In all three of these cases, the peak bitrate values were achieved primarily through UDP flood, once again confirming our hypothesis about the increase in attack bandwidth due to many companies transitioning to UDP.
Distribution of Attacks within segments by Bandwidth
As for bandwidth, the most powerful series of attacks were recorded in the IT and Telecom segment, targeting a hosting platform. The multivector attack began on August 20, and traffic intermittently flowed in relatively small volumes until September 1. There was then a two-week break, and on September 14, the domain was attacked simultaneously in four vectors with peak loads, reaching record values for the current quarter in three of the four vectors: UDP - 675.22 Gbps, IP - 607.76 Gbps, ICMP - 114.65 Gbps, TCP - 55.14 Gbps (not the highest value of the quarter).
The top three segments also included online gaming and media. In terms of bandwidth, the other segments were ranked in the following order:
- IT and Telecom: Hosting platforms - 675.22 Gbps
- Online gaming: Gaming platforms - 183.43 Gbps
- Media: TV, Radio, Media - 144.97 Gbps
- E-commerce: Food retail - 101.5 Gbps
- Finance: Payment systems - 68.85 Gbps
As seen from the list, the media segment, which occupied the first position in the previous quarter (333.78 Gbps), ended up in the third position, and the betting segment didn't make the list at all (it held the second position with a rate of 293.64 Gbps).
All the above-mentioned cases, in our view, exhibit characteristics of commercial attacks, which have been regaining popularity this year. This is not surprising since we have previously discussed observed trends related to expanding communication channels, transitioning to new protocols to optimize the operation of remote offices. Add to this the ease and low cost of organizing DDoS attacks, and we have an effective tool for influencing businesses for malicious actors, with all the resulting consequences: reputational risks, direct financial losses, lost profits, disrupted marketing campaigns, resources spent on restoring system functionality, and more.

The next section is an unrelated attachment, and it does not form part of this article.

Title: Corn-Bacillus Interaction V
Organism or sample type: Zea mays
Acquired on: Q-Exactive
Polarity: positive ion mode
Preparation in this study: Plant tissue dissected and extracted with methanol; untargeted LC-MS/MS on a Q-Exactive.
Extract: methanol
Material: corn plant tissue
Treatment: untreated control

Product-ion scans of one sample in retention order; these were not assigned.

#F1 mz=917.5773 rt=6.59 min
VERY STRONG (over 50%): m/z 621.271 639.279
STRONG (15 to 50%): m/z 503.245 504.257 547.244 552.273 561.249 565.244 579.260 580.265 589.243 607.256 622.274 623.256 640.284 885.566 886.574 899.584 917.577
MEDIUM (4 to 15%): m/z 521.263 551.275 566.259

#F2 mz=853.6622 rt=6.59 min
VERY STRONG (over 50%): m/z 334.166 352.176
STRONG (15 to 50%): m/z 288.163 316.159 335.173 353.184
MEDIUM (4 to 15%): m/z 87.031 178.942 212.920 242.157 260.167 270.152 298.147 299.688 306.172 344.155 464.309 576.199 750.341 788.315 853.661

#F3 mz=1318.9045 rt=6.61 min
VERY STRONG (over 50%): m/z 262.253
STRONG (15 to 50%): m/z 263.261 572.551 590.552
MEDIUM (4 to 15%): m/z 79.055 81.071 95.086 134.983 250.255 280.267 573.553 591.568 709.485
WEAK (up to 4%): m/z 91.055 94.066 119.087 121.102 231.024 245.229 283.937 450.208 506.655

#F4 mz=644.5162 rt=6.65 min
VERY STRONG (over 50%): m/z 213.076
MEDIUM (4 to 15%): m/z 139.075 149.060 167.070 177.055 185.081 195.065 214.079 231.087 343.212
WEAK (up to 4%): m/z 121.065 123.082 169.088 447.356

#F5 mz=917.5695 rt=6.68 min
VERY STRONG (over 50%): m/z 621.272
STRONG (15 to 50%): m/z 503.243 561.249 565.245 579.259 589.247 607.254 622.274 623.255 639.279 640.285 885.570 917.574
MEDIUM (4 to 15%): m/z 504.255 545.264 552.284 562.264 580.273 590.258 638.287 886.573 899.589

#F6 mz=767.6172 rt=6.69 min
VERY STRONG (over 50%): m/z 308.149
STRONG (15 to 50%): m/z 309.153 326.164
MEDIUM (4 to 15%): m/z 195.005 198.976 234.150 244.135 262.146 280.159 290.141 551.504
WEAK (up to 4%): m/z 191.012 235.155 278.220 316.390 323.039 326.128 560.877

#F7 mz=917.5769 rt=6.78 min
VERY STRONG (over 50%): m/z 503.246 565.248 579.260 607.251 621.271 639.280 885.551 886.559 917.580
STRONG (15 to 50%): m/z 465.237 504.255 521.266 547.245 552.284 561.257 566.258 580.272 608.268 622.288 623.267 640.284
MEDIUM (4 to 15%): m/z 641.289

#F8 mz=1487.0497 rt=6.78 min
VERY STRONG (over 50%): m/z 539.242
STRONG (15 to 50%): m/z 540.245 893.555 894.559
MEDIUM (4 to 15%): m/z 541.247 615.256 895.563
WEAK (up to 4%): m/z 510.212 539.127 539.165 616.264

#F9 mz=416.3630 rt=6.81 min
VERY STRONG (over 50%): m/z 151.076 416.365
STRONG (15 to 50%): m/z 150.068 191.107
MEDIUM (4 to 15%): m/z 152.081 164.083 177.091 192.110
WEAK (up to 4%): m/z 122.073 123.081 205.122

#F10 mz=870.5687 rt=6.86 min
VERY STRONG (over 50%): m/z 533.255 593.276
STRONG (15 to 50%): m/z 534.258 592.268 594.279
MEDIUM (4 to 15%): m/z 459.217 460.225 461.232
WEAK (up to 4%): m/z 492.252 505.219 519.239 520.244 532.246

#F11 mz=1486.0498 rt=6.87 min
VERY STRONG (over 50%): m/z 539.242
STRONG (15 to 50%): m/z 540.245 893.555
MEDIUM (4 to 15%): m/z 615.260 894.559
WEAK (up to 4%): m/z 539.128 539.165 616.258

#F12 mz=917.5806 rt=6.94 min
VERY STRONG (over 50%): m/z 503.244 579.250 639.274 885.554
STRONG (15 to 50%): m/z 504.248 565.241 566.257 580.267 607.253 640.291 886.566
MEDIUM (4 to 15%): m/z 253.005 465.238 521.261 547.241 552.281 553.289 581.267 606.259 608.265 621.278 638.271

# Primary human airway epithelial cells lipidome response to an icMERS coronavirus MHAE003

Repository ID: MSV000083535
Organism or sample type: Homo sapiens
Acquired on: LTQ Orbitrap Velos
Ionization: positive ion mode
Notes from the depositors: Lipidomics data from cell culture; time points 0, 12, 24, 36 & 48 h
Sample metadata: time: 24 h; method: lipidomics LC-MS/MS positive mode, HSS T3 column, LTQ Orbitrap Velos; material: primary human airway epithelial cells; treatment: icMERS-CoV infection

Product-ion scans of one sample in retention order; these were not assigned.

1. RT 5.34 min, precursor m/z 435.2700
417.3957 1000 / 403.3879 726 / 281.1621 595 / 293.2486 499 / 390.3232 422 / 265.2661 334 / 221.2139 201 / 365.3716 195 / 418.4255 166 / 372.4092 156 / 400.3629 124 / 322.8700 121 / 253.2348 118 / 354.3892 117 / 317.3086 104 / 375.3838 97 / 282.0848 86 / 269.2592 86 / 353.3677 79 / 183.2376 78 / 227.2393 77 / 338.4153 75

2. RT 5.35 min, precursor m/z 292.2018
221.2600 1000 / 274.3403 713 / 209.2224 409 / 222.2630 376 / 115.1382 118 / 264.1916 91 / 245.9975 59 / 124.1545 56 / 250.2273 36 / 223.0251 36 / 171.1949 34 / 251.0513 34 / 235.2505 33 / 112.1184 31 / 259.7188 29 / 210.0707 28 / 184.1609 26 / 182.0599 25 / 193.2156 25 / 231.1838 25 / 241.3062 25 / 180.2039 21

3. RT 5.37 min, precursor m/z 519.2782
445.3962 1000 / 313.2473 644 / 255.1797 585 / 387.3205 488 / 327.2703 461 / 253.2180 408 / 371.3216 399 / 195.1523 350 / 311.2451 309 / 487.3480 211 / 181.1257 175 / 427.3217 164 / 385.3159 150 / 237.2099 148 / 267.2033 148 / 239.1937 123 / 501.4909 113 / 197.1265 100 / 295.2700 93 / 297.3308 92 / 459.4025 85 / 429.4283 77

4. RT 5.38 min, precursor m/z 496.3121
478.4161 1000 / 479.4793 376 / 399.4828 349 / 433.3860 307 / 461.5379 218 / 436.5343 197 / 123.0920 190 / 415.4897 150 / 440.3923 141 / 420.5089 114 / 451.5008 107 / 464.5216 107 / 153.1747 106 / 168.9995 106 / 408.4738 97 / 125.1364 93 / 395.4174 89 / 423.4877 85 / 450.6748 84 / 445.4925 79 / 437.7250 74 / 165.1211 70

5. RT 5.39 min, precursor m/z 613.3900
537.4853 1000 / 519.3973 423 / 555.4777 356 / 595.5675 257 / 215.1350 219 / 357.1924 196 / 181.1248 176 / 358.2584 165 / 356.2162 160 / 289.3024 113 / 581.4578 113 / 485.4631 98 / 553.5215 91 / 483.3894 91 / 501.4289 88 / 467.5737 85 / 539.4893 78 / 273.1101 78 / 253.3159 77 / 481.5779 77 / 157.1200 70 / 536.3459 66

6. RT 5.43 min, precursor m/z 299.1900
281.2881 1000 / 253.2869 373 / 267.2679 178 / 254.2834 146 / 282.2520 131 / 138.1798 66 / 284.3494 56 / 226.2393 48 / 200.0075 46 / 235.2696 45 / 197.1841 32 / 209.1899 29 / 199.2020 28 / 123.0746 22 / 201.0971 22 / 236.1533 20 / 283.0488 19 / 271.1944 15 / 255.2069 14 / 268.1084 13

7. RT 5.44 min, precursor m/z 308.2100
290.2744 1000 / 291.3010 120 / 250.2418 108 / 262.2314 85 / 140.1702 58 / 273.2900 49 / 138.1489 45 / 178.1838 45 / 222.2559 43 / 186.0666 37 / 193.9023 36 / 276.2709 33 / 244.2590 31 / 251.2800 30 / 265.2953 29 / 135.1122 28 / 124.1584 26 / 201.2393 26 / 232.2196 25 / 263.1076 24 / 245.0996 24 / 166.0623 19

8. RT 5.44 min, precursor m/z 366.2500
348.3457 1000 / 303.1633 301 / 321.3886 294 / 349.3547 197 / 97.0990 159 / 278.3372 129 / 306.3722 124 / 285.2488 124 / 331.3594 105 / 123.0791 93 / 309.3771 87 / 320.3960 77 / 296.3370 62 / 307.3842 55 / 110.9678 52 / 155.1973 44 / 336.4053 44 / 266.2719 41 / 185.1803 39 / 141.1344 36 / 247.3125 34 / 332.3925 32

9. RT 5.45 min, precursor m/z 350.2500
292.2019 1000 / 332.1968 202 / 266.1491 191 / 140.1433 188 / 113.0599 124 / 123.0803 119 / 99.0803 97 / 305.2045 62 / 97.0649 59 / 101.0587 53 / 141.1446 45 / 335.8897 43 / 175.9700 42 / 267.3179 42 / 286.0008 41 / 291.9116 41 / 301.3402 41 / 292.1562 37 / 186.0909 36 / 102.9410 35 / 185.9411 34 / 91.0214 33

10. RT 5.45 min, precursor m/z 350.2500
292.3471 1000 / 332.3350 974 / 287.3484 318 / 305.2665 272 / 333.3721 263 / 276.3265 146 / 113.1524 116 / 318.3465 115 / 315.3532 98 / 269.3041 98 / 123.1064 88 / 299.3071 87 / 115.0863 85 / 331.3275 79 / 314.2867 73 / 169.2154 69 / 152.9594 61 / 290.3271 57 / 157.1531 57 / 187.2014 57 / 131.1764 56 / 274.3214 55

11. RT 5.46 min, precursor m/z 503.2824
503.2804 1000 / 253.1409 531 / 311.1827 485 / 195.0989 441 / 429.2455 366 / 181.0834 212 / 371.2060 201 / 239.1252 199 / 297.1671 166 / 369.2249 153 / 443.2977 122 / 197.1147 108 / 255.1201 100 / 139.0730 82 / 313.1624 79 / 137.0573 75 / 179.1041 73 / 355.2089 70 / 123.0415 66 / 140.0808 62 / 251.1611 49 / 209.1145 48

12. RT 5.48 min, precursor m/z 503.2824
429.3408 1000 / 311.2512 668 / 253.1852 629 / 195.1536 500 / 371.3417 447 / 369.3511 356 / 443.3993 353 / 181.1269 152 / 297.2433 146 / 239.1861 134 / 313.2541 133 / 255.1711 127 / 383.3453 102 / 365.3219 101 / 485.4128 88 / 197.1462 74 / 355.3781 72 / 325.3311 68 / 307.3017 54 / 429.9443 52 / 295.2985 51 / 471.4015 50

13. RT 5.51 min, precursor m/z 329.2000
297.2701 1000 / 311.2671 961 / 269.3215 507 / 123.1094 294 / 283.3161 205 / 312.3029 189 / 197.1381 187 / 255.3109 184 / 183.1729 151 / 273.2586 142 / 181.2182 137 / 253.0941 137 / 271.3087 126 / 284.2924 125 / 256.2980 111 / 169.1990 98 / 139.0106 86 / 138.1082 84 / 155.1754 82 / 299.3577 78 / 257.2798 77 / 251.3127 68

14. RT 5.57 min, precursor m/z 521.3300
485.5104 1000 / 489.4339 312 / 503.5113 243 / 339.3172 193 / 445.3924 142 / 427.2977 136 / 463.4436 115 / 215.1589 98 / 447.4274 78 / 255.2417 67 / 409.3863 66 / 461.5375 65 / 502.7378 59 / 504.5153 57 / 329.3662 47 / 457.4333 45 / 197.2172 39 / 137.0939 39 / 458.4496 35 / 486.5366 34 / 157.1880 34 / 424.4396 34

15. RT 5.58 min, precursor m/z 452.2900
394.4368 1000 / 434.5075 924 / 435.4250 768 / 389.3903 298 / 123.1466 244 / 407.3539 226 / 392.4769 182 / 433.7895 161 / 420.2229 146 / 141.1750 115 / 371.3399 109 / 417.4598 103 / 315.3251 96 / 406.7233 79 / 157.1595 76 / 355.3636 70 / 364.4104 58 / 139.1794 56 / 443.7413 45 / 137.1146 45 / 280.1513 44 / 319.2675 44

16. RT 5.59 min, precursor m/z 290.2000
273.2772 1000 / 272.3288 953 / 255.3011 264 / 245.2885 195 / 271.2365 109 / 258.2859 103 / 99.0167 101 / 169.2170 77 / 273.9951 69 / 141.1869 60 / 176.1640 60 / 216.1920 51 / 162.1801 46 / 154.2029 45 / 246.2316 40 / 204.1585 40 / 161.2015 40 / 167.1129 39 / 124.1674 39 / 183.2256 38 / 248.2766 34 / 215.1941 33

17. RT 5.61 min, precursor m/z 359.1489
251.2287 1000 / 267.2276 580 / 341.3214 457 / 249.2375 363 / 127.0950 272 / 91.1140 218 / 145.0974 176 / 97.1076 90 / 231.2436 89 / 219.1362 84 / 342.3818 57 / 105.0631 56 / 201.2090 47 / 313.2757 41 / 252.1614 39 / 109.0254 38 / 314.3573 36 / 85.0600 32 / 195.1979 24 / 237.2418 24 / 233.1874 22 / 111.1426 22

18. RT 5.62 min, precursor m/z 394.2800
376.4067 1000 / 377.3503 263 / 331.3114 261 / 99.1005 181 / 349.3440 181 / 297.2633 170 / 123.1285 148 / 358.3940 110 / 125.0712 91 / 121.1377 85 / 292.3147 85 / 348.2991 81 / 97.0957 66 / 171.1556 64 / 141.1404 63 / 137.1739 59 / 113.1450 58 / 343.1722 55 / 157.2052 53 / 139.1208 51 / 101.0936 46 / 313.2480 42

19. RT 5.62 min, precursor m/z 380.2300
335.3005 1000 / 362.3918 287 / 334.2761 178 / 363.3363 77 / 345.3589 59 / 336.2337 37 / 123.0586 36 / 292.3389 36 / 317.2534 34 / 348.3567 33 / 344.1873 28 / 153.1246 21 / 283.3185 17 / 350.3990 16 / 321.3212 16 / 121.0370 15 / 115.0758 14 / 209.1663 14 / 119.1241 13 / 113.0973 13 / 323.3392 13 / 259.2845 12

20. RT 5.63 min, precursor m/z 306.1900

Geographical Distribution of Attack Sources
The statistics on the distribution of attacks by geographical sources in the third quarter confirm another trend that we identified in the second quarter - to bypass geo-blocking, malicious actors have become more active in using local traffic sources, as close as possible to the regions of their targets.
The total number of blocked IP addresses increased by 116.42% compared to the second quarter, from 18.5 million to 40.15 million.
As in the previous quarter, Russia topped the list, where 18.7 million addresses were blocked, which is nearly half of the total number of blocked IPs (46.74%). In the top 3, we have the USA and China again, with 5.66 million (14.11%) and 4.97 million (12.39%) blacklisted, respectively.
Germany (1.39 million), Indonesia (1.32 million), Singapore (1.03 million), Brazil (867,000), India (847,000), and France (822,000) still remain on the list of leaders in terms of the number of blacklisted IP addresses.
Additionally, there are newcomers on our list compared to the previous quarter. For instance, Bangladesh, Israel, and Poland recorded 340,000, 483,000, and 377,000 blocked IP addresses, respectively.